If you want to know how to have a small wedding with a big family, try two things to avoid offending anyone. Nowadays, it’s okay to prioritize practicality with the wedding, especially when you have to stick to a specific budget.
We hope this guide will help you get the best wedding, but we also recommend that you read tips on how to ask someone to be at your wedding. This way, you can communicate your expectations about their presence.
How To Throw A Small Wedding With A Big Family
Start with ensuring that you have communicated all the expectations you want for the wedding. This means spreading the word about your desire for an intimate wedding as early as the engagement party.
You can also ask your family members to mention that you decided to have a small wedding, so no one will assume they might be invited immediately. You must start creating and finalizing a guest list of the people you want to be at your wedding, so you will be consistent when asked who is invited.
By communicating your preference of having a small wedding early on, you can avoid miscommunications or have some people take it personally when they find out they aren’t invited. You are also setting the expectations early on to count on close family members to spread the word.
The second tip to having a small wedding despite having a big family is ensuring that you hold onto your boundaries. Do not give in to the pressure of family members to have a big wedding, especially when you can’t or don’t want to.
Some couples might also prefer to have an intimate ceremony with only the most important people. Just make sure that you are calm but assertive each time someone presents the idea of holding a bigger wedding.
You don’t want to sound aggressive as this may provoke arguments and the potential to hurt other people’s feelings. Remember that some people won’t get it, but that’s okay because the wedding is about you and your significant other and you can always celebrate with other family members at another time.
How Do You Tell An Extended Family If You Have A Small Wedding?
Assign people to spread the word
The best way to tell the extended family about your plan of having a small wedding is to tell your closest family members to spread the word. You can even consider assigning your parents or siblings to be the ones explaining to distant relatives and non-immediate family members why you won’t have a big wedding.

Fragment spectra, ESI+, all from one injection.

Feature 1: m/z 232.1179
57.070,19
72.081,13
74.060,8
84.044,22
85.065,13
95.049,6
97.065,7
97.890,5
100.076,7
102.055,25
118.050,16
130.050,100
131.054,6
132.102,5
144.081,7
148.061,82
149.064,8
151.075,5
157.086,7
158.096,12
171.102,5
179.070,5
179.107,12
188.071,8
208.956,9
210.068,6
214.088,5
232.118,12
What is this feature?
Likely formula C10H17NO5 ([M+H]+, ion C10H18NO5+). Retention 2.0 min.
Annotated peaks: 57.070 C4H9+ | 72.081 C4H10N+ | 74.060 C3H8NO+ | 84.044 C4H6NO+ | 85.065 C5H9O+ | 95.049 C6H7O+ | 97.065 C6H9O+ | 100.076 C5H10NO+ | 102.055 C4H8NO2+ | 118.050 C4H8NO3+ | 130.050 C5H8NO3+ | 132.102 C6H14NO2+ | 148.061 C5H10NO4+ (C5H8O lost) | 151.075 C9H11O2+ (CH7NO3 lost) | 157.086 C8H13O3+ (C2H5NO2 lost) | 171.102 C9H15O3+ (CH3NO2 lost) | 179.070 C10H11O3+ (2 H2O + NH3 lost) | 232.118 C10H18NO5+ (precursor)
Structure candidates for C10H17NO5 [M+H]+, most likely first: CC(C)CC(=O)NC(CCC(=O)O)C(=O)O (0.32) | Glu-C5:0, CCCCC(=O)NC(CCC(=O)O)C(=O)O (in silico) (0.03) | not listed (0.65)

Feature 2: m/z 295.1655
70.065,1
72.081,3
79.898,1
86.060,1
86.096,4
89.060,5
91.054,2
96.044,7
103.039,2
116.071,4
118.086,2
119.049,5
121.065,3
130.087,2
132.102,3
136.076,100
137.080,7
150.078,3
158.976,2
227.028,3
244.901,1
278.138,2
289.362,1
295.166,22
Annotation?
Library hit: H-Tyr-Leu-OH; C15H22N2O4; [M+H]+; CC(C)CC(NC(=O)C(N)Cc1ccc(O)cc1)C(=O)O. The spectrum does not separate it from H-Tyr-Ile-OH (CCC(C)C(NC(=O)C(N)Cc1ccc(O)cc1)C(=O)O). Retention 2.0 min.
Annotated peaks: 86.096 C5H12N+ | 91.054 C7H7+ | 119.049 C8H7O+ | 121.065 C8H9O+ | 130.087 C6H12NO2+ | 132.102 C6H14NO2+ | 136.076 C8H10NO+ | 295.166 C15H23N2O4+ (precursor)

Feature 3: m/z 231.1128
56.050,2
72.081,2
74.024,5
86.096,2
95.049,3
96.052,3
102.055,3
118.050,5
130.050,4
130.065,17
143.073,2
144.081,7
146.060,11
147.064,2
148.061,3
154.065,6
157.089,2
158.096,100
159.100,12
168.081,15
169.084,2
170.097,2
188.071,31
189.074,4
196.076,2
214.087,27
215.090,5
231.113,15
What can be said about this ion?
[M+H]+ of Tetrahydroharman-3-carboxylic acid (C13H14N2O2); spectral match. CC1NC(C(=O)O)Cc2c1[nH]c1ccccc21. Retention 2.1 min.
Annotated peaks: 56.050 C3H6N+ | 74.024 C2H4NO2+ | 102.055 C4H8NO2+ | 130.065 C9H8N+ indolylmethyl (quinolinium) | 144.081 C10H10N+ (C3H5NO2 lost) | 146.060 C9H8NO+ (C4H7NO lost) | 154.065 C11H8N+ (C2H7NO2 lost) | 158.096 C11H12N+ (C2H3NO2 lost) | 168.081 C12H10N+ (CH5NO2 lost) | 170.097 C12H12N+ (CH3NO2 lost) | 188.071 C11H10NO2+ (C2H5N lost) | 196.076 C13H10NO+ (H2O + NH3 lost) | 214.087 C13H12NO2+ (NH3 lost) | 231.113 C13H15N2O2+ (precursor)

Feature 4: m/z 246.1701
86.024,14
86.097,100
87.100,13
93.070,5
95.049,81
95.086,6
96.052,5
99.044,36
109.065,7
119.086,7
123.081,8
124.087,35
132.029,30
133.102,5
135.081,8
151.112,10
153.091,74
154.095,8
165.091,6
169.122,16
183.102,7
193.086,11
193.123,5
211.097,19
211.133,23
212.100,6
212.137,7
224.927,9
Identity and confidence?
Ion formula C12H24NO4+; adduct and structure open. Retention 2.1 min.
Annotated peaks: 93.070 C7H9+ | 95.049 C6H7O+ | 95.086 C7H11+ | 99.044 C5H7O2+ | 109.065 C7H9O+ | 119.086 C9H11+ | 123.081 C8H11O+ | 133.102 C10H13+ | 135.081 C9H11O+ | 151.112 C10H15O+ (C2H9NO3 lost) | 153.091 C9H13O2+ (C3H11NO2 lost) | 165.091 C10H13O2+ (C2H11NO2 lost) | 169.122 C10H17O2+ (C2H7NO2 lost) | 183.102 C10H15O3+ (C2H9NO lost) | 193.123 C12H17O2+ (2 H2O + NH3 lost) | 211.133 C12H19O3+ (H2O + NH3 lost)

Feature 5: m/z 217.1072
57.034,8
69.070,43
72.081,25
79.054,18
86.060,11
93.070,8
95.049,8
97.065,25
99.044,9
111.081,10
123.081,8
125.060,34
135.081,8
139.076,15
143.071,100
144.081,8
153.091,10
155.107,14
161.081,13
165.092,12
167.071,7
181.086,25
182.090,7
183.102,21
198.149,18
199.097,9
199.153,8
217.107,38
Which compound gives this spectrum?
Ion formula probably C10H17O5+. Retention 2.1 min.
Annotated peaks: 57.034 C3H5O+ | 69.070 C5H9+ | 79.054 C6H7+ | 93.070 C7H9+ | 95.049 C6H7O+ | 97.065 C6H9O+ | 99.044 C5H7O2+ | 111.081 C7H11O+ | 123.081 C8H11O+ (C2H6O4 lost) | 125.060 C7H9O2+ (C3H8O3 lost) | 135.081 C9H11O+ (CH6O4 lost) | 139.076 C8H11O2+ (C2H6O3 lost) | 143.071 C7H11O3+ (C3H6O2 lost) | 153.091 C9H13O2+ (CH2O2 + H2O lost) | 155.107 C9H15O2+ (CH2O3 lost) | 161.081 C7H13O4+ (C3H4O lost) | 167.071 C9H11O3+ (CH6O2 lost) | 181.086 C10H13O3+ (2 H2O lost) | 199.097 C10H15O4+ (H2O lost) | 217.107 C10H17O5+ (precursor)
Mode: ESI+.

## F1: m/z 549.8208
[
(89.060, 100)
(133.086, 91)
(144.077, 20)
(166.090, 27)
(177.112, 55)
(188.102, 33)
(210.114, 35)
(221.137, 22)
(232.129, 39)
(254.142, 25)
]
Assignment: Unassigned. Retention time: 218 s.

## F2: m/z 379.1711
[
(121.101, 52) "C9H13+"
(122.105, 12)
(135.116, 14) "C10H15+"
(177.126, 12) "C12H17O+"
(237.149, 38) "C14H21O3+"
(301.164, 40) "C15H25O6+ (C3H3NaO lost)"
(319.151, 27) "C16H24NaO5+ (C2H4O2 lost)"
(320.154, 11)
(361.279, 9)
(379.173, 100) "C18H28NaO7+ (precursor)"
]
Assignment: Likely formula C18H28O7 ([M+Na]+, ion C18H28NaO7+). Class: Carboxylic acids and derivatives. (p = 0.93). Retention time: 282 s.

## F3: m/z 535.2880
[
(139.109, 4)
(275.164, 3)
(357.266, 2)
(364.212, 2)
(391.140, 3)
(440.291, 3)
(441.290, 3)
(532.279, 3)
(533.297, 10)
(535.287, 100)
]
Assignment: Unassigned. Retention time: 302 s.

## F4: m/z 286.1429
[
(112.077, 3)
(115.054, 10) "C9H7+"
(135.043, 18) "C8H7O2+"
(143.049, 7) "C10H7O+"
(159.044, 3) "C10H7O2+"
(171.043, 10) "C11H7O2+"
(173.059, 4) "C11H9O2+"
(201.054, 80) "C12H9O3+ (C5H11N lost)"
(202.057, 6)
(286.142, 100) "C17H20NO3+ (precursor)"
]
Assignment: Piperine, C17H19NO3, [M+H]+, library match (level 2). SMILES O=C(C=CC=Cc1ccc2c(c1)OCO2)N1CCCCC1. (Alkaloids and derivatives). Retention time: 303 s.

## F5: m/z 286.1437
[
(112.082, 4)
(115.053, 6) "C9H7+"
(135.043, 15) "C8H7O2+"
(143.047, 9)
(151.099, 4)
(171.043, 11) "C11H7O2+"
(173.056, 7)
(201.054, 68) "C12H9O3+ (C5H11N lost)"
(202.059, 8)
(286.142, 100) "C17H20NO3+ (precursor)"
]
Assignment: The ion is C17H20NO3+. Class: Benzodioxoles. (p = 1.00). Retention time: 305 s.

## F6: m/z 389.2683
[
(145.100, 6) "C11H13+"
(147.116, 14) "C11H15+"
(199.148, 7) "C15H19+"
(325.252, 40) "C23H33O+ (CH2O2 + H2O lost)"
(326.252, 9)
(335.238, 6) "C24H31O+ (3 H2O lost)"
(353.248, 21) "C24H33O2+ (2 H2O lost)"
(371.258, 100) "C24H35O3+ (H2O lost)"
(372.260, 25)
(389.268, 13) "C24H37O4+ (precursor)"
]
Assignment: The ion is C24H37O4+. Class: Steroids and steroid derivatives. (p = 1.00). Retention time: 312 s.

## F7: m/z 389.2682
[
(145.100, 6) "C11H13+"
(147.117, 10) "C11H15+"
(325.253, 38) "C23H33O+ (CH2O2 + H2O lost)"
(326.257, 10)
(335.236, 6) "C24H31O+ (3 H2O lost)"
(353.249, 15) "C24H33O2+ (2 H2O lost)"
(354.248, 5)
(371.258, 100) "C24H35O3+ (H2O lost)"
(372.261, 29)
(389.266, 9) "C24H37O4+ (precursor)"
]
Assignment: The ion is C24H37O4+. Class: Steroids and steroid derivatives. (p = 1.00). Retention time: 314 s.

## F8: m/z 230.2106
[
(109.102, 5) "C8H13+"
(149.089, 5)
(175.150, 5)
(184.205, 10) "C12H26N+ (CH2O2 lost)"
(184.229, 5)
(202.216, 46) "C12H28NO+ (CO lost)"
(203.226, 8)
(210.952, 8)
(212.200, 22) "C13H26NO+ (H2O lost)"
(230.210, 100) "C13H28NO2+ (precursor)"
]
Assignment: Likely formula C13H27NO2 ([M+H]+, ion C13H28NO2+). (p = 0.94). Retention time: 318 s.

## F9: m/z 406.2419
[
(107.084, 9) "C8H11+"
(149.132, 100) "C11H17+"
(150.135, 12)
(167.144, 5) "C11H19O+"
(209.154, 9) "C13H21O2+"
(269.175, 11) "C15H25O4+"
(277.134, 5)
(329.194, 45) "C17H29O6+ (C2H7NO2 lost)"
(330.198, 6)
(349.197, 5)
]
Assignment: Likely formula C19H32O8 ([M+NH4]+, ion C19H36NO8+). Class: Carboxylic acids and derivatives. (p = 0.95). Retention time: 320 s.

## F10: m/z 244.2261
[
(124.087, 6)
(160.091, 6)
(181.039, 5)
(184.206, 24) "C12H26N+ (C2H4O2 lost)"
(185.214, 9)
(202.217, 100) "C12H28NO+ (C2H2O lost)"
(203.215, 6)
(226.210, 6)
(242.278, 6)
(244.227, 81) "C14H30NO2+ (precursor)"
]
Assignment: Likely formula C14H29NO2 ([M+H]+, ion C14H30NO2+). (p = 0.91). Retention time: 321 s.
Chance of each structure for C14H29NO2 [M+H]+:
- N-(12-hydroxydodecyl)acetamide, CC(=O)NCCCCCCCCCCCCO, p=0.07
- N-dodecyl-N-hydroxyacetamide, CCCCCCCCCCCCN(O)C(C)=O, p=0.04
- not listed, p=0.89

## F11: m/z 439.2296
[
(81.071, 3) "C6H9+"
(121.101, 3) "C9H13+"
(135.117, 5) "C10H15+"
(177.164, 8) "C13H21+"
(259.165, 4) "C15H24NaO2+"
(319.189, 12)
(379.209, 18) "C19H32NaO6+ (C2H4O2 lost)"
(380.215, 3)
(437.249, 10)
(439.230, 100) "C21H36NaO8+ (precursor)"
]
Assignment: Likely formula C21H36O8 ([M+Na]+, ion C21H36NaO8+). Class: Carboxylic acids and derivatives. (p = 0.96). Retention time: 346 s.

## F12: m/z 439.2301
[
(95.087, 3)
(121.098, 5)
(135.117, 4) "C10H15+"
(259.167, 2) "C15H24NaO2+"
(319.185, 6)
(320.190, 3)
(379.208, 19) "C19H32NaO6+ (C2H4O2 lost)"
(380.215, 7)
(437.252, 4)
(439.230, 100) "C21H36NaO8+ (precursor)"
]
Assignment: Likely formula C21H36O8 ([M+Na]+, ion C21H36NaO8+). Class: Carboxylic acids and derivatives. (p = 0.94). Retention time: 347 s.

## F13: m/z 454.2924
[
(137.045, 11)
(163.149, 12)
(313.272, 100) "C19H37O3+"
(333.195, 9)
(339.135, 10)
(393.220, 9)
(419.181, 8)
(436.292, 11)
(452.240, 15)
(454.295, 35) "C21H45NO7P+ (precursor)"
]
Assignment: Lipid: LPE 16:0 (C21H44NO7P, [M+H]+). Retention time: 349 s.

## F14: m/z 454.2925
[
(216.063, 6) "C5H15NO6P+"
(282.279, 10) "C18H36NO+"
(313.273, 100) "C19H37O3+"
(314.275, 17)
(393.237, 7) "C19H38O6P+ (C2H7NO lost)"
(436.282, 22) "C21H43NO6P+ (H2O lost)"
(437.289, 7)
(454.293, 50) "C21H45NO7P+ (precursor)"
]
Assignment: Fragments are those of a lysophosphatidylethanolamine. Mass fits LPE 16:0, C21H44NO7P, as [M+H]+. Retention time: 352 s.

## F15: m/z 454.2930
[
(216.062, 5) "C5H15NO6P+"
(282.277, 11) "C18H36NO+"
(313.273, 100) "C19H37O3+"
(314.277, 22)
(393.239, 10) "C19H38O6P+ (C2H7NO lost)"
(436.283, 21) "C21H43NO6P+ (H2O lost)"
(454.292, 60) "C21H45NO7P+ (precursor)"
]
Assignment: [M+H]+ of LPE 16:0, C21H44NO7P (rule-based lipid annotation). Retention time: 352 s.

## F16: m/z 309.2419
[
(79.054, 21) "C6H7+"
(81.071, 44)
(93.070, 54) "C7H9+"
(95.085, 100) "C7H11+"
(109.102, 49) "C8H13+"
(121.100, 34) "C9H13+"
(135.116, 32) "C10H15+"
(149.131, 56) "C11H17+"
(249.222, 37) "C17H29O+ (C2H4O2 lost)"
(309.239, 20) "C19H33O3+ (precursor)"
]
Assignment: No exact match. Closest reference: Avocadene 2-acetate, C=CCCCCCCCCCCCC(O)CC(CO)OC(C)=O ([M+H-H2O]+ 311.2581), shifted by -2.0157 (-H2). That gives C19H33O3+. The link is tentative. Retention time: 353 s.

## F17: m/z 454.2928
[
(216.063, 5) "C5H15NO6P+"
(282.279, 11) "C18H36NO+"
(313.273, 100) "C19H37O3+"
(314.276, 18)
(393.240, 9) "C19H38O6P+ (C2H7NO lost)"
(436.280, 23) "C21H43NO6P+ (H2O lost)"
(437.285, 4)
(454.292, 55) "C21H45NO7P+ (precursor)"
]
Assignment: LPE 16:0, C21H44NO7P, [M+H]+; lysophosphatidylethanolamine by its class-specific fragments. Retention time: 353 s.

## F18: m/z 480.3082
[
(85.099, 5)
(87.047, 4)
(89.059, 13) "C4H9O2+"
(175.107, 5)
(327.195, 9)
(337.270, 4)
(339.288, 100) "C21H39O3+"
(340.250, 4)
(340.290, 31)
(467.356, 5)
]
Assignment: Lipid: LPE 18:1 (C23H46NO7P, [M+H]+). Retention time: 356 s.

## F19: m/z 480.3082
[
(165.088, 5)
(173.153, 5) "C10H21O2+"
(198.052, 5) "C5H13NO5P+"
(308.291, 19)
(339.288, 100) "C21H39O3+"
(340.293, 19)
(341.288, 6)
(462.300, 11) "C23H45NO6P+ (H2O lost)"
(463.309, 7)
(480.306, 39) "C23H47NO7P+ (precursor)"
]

They likely know these family members better and approach them much more effectively. Make sure that you mention the reasons such as budget or personal preference to make it more understandable for the uninvited.
Nowadays, there’s no doubt that social media is the best way to reach more people about your intentions. For example, you can casually but firmly mention that you’re keeping your wedding small and further clarify that it’s meant to be attended by only the immediate family and closest friends.
Furthermore, this presents an opportunity for you to be contacted by extended and distant family members. You can clarify your desire to do an intimate wedding once they approach you, assuming they can come.
How Do You Do A Simple Wedding With A Big Family?
After ensuring that you have your intent mentioned to the guests and you’ve set boundaries with non-immediate family members, it would be best to clarify it more in the wedding invitation.
Limit plus-ones or consider having a no-kid policy to ensure that the wedding will be small. By limiting the plus-one, you can stay within your guest list, and having no kids mean there’s no need for extra babysitters.
Find an alternative to celebrate with the uninvited
Nobody wants to be on bad terms with any family member. Therefore, you can still celebrate with the uninvited another way to make them feel included with the new chapter of your life.
For example, you can throw a party where extended family members, distant family, and acquaintances can attend. You can also have a larger reception, even with an intimate wedding ceremony, so that the entire family can celebrate together.
Is Having A Small Wedding Rude?
Having a small wedding is not rude because it is ultimately for the bride and groom and the people they want to see in the ceremony. Furthermore, throwing a big wedding can be impractical, especially with a limited budget.
For example, you might be on the fence about who pays for a destination wedding, especially when the guest list is long. It wouldn’t be fair that you won’t get your dream wedding and settle for something you don’t like only to accommodate people who aren’t even close to you.
Some couples also prefer an intimate celebration to make the ceremony deeper and more personal. Therefore, choosing a small wedding is not wrong as long as you communicate it gently but firmly with your family and friends.
And that’s it! We learned how to have a small wedding with a big family by communicating well and setting boundaries.
These two tips will help you stick to your desire without offending other people. We hope this helps; leave us a question if you have any.